Ben Baskin: Show some respect for the defending Super Bowl champs! I had voted Denver sixth, above Atlanta and Detroit, based purely on the fact that we have seen them do this before. Have we all already forgotten that an unrelenting Broncos defense carried a very mediocre offense all the way to a Lombardi Trophy last year? This year’s iteration of their D has been just about on par with last year’s, and—here’s a shock—the offense has actually scored nearly two points more per game. It seems that just because we’ve switched the name on the back of quarterback’s jersey from Manning to Siemian we have written off the Broncos’ chances, despite the new guy actually putting up slightly better numbers. I’d bump Denver up a few spots simply because recent history has told us that a motivated Von Miller & Co. can win you a Super Bowl almost on their own.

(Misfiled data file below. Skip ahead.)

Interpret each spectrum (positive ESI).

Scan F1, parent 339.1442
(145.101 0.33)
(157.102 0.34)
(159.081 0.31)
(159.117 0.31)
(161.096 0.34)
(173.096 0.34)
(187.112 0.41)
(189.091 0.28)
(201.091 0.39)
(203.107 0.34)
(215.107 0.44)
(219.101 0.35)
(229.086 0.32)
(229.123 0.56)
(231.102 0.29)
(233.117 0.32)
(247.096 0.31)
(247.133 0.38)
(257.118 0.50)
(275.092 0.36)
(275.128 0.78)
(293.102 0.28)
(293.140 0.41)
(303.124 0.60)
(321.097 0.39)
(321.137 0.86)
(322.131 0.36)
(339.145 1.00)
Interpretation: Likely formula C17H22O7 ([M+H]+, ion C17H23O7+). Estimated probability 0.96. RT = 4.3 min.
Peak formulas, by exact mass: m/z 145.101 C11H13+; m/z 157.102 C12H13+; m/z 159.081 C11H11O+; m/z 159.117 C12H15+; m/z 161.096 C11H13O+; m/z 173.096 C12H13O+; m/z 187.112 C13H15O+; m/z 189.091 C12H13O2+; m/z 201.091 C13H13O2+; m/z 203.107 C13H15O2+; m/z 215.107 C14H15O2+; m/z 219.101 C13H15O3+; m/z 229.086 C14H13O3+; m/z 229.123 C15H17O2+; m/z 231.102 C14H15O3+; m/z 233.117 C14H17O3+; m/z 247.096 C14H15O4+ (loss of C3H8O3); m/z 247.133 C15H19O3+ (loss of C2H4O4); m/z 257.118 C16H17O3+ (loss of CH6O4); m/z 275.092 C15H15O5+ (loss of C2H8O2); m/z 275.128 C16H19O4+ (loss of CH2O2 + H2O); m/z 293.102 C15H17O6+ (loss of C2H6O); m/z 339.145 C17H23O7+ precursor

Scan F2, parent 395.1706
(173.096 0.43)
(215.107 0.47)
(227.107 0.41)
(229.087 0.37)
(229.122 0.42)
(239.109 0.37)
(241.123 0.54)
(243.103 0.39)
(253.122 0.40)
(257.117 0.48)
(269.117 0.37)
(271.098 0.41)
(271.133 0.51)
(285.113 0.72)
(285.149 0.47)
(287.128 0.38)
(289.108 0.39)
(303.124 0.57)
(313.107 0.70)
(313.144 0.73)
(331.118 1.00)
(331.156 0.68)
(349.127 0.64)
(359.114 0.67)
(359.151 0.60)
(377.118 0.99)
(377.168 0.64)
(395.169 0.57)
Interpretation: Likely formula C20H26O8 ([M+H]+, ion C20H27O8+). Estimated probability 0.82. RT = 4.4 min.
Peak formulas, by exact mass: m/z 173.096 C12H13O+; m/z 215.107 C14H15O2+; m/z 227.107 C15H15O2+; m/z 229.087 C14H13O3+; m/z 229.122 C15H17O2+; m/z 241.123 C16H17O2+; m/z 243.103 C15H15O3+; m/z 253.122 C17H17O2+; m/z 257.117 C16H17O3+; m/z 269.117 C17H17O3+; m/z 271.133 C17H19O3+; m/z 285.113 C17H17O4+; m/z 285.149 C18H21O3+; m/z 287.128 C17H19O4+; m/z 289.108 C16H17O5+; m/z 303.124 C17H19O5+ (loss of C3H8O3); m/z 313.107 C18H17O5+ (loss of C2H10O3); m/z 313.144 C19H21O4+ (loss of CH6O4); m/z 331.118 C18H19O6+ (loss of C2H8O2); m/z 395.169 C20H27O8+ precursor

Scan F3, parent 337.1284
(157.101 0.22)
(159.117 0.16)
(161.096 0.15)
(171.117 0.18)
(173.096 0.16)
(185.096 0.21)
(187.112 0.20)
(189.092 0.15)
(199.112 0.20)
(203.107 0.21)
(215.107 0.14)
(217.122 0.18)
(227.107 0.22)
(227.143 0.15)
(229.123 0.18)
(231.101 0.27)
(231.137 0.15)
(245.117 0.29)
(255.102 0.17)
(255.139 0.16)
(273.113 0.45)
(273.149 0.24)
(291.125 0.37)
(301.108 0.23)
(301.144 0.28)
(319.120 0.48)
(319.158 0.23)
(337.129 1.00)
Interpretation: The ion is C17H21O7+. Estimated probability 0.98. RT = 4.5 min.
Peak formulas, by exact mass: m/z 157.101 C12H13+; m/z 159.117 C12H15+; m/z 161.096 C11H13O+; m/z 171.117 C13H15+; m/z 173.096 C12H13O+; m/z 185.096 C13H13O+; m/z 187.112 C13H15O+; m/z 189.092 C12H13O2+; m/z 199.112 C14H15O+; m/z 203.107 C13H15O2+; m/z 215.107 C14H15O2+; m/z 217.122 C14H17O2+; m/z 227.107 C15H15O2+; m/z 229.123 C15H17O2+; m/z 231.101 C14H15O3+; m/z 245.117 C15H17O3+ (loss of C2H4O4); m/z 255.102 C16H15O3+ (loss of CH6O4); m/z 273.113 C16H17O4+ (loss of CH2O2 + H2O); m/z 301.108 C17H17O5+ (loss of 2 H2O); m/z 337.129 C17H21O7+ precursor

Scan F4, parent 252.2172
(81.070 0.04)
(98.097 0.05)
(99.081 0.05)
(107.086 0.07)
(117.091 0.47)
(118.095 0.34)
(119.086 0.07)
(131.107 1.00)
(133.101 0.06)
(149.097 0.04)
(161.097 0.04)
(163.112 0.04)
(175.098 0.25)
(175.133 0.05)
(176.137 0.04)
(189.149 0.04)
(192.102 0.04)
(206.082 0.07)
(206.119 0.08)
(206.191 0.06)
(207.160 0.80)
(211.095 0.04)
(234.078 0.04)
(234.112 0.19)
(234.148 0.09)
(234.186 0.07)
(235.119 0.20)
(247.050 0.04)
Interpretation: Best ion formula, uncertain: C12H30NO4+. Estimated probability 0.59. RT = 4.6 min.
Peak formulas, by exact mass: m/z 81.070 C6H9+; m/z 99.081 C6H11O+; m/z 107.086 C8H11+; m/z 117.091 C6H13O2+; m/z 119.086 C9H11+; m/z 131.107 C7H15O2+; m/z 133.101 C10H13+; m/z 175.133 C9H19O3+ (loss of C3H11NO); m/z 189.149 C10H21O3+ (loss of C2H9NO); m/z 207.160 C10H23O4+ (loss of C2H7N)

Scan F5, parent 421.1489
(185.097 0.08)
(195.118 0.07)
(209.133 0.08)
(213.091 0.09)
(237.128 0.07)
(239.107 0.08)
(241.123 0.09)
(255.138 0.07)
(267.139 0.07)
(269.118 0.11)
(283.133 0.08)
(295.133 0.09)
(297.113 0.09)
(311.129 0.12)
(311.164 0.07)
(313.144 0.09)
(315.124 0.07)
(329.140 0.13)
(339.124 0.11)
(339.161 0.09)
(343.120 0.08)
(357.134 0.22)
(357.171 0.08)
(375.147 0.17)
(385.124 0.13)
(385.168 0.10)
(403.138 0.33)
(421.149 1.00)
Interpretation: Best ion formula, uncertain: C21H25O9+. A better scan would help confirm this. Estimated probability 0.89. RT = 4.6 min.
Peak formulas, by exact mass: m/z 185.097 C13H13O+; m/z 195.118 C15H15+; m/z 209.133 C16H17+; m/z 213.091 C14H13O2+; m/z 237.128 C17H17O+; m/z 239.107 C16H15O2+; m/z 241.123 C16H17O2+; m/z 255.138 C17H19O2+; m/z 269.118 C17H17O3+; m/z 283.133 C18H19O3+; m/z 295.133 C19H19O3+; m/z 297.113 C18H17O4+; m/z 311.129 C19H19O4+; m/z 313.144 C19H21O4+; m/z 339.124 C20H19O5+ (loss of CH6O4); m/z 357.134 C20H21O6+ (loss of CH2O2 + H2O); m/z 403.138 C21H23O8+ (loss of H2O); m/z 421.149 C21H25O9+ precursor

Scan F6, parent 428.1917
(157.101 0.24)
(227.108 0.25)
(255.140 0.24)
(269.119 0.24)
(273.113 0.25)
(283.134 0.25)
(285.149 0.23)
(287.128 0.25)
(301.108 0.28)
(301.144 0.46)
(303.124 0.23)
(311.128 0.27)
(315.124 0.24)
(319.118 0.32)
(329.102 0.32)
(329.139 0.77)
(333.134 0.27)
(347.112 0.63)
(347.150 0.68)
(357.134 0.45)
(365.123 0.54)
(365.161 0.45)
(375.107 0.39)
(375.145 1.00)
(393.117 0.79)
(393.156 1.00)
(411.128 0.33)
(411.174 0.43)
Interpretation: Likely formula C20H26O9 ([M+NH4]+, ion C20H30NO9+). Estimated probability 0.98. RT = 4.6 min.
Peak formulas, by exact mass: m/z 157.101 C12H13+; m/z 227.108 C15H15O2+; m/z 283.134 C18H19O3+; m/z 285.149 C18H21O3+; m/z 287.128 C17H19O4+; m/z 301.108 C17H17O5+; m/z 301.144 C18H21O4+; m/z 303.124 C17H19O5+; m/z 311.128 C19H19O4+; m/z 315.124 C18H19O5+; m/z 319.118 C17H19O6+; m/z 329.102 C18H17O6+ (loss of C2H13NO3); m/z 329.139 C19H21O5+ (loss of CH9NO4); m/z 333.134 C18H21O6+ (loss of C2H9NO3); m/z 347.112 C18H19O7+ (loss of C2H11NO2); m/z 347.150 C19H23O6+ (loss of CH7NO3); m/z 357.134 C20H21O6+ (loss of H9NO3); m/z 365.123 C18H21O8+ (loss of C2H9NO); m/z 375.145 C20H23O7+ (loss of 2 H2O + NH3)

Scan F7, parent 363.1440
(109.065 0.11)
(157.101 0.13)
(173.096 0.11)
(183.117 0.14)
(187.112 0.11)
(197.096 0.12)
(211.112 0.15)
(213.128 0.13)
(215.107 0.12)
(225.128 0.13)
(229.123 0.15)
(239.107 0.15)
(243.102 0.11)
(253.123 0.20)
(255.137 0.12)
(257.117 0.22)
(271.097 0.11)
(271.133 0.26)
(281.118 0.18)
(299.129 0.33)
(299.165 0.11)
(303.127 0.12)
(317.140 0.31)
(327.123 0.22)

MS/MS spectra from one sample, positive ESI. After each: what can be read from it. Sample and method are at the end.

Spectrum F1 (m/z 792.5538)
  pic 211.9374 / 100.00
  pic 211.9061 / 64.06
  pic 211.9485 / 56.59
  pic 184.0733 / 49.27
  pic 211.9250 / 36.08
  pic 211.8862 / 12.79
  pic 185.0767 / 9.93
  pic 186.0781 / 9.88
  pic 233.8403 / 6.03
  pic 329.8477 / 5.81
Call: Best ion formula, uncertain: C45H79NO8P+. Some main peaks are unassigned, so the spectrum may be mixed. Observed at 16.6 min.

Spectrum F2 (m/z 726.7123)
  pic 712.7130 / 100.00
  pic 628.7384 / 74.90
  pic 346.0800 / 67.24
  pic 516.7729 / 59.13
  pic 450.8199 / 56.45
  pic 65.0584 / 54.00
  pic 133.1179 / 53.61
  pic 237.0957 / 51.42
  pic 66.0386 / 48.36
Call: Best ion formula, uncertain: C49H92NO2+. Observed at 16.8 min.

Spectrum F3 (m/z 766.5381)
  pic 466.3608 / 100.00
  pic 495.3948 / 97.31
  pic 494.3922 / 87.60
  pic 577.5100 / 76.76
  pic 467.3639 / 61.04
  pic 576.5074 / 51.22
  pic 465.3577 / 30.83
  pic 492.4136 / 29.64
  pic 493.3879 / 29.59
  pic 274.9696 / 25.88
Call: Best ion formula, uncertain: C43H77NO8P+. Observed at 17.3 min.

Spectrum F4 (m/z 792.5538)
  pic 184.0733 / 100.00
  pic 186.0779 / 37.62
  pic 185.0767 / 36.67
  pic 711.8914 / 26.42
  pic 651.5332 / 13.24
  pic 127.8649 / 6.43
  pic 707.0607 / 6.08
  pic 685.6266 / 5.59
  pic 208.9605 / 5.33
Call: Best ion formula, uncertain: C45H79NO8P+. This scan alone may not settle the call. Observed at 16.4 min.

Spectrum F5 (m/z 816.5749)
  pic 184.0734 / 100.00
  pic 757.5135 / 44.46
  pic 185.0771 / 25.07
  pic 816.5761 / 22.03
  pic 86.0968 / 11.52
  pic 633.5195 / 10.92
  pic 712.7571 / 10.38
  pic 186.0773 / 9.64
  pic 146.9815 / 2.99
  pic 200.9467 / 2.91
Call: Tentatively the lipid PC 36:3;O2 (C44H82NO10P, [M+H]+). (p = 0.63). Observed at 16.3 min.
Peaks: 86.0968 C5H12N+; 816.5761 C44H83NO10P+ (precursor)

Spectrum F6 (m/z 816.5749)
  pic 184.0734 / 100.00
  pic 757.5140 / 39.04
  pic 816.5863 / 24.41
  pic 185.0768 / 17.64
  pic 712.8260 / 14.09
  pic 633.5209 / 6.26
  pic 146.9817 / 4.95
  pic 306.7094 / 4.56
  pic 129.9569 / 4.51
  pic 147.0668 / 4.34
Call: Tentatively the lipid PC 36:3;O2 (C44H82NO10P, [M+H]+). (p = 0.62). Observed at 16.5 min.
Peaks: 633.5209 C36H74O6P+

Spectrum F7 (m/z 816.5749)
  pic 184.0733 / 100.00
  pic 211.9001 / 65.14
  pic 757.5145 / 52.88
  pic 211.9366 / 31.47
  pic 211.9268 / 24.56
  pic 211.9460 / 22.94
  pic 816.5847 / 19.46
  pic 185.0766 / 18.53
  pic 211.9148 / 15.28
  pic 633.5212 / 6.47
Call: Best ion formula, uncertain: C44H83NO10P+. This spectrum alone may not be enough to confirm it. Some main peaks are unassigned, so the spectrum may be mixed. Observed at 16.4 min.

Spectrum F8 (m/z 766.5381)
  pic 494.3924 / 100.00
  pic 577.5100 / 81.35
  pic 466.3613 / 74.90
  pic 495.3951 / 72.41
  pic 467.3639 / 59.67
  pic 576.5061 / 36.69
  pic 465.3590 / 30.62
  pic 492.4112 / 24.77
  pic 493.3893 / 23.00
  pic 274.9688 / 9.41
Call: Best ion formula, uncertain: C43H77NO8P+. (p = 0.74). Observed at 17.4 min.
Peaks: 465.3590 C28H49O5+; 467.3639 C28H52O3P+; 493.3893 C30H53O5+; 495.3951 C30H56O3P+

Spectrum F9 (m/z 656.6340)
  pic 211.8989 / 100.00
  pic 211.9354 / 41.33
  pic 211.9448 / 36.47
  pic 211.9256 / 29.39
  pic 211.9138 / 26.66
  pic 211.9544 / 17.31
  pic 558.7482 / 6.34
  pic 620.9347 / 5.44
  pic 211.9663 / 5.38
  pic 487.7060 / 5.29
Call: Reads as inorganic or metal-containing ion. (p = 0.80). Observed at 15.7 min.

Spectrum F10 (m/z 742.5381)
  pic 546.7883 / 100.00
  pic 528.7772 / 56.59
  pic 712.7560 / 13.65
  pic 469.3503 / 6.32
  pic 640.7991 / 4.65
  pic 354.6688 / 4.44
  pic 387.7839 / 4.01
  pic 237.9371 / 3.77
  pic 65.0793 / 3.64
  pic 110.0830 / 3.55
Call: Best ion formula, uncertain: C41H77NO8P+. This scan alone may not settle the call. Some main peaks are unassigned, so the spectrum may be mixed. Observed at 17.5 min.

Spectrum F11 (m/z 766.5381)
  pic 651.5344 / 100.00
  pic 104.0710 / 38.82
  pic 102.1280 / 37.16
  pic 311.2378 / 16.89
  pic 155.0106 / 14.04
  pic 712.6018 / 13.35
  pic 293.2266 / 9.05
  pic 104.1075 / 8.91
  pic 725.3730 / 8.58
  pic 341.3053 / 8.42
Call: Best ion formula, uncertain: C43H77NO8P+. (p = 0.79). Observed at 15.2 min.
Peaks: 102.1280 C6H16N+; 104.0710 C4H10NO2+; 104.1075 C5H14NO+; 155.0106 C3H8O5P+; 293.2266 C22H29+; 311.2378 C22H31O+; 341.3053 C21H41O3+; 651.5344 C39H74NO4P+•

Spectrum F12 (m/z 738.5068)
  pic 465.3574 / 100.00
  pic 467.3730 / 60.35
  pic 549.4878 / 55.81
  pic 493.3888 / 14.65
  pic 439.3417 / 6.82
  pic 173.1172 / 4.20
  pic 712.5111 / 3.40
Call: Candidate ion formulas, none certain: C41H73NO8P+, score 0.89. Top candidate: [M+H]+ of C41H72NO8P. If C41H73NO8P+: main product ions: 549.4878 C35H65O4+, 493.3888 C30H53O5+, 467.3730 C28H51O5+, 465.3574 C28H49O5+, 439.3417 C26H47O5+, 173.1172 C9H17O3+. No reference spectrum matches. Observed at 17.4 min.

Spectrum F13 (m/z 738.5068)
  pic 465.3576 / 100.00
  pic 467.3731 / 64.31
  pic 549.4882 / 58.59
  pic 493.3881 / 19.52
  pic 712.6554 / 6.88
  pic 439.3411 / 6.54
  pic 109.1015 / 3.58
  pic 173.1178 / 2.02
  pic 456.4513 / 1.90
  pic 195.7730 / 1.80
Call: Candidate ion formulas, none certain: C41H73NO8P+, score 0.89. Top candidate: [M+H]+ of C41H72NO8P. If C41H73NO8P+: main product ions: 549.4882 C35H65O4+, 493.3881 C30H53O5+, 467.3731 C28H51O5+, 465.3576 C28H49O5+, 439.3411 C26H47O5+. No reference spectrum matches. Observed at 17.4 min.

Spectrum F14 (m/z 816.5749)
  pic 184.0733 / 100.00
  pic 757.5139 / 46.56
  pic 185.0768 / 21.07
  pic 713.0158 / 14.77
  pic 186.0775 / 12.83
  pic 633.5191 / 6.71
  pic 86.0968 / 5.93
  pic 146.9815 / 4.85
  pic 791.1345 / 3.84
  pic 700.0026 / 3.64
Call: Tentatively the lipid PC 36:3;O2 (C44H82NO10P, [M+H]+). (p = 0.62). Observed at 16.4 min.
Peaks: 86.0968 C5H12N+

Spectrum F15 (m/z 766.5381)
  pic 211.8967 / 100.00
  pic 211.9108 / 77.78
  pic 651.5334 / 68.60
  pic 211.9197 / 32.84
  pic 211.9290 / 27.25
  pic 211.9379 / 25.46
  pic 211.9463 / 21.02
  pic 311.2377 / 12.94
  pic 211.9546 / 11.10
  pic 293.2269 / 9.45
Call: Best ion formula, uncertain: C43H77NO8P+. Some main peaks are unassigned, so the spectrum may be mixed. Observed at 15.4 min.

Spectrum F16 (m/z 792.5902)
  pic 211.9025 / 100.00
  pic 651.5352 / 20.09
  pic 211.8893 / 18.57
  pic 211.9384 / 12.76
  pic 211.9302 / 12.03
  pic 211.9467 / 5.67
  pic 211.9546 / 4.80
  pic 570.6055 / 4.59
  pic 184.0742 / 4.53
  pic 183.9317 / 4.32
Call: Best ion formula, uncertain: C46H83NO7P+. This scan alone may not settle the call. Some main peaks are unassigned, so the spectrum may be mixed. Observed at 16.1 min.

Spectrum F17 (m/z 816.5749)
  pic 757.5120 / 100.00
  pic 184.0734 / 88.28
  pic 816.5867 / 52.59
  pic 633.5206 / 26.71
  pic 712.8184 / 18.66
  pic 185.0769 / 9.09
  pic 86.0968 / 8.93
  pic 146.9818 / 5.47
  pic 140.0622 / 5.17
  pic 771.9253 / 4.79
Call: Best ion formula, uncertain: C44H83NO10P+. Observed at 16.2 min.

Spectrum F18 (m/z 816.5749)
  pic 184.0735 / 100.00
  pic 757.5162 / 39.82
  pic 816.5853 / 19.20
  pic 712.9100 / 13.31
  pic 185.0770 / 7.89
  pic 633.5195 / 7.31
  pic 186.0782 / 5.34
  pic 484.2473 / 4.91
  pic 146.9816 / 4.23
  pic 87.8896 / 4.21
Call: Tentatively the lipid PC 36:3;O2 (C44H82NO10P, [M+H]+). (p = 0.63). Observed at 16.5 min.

Which potential first-round matchup is the most intriguing?
Burke: New England vs. Atlanta. Not sure the Falcons could come up with any stops, even against a Rob Gronkowski-less Patriots offense. But the Patriots would have their hands full against Atlanta’s multi-faceted attack, too. This would be a very tricky opener for the No. 2 seed.
Jones: Kansas City vs. Seattle. First, I think it’s absurd that the 8.5-win Seahawks with a road victory against the Patriots have to go on the road in the first round. I don’t see Alex Smith converting any third-and-longs against this Seattle D, nor do I see Russell Wilson chucking it downfield after evading a Justin Houston sack and not get intercepted by Marcus Peters or Eric Berry. Pete Carroll vs. Andy Reid would make for a great playoff game, and this one would come down to a defensive or special teams score.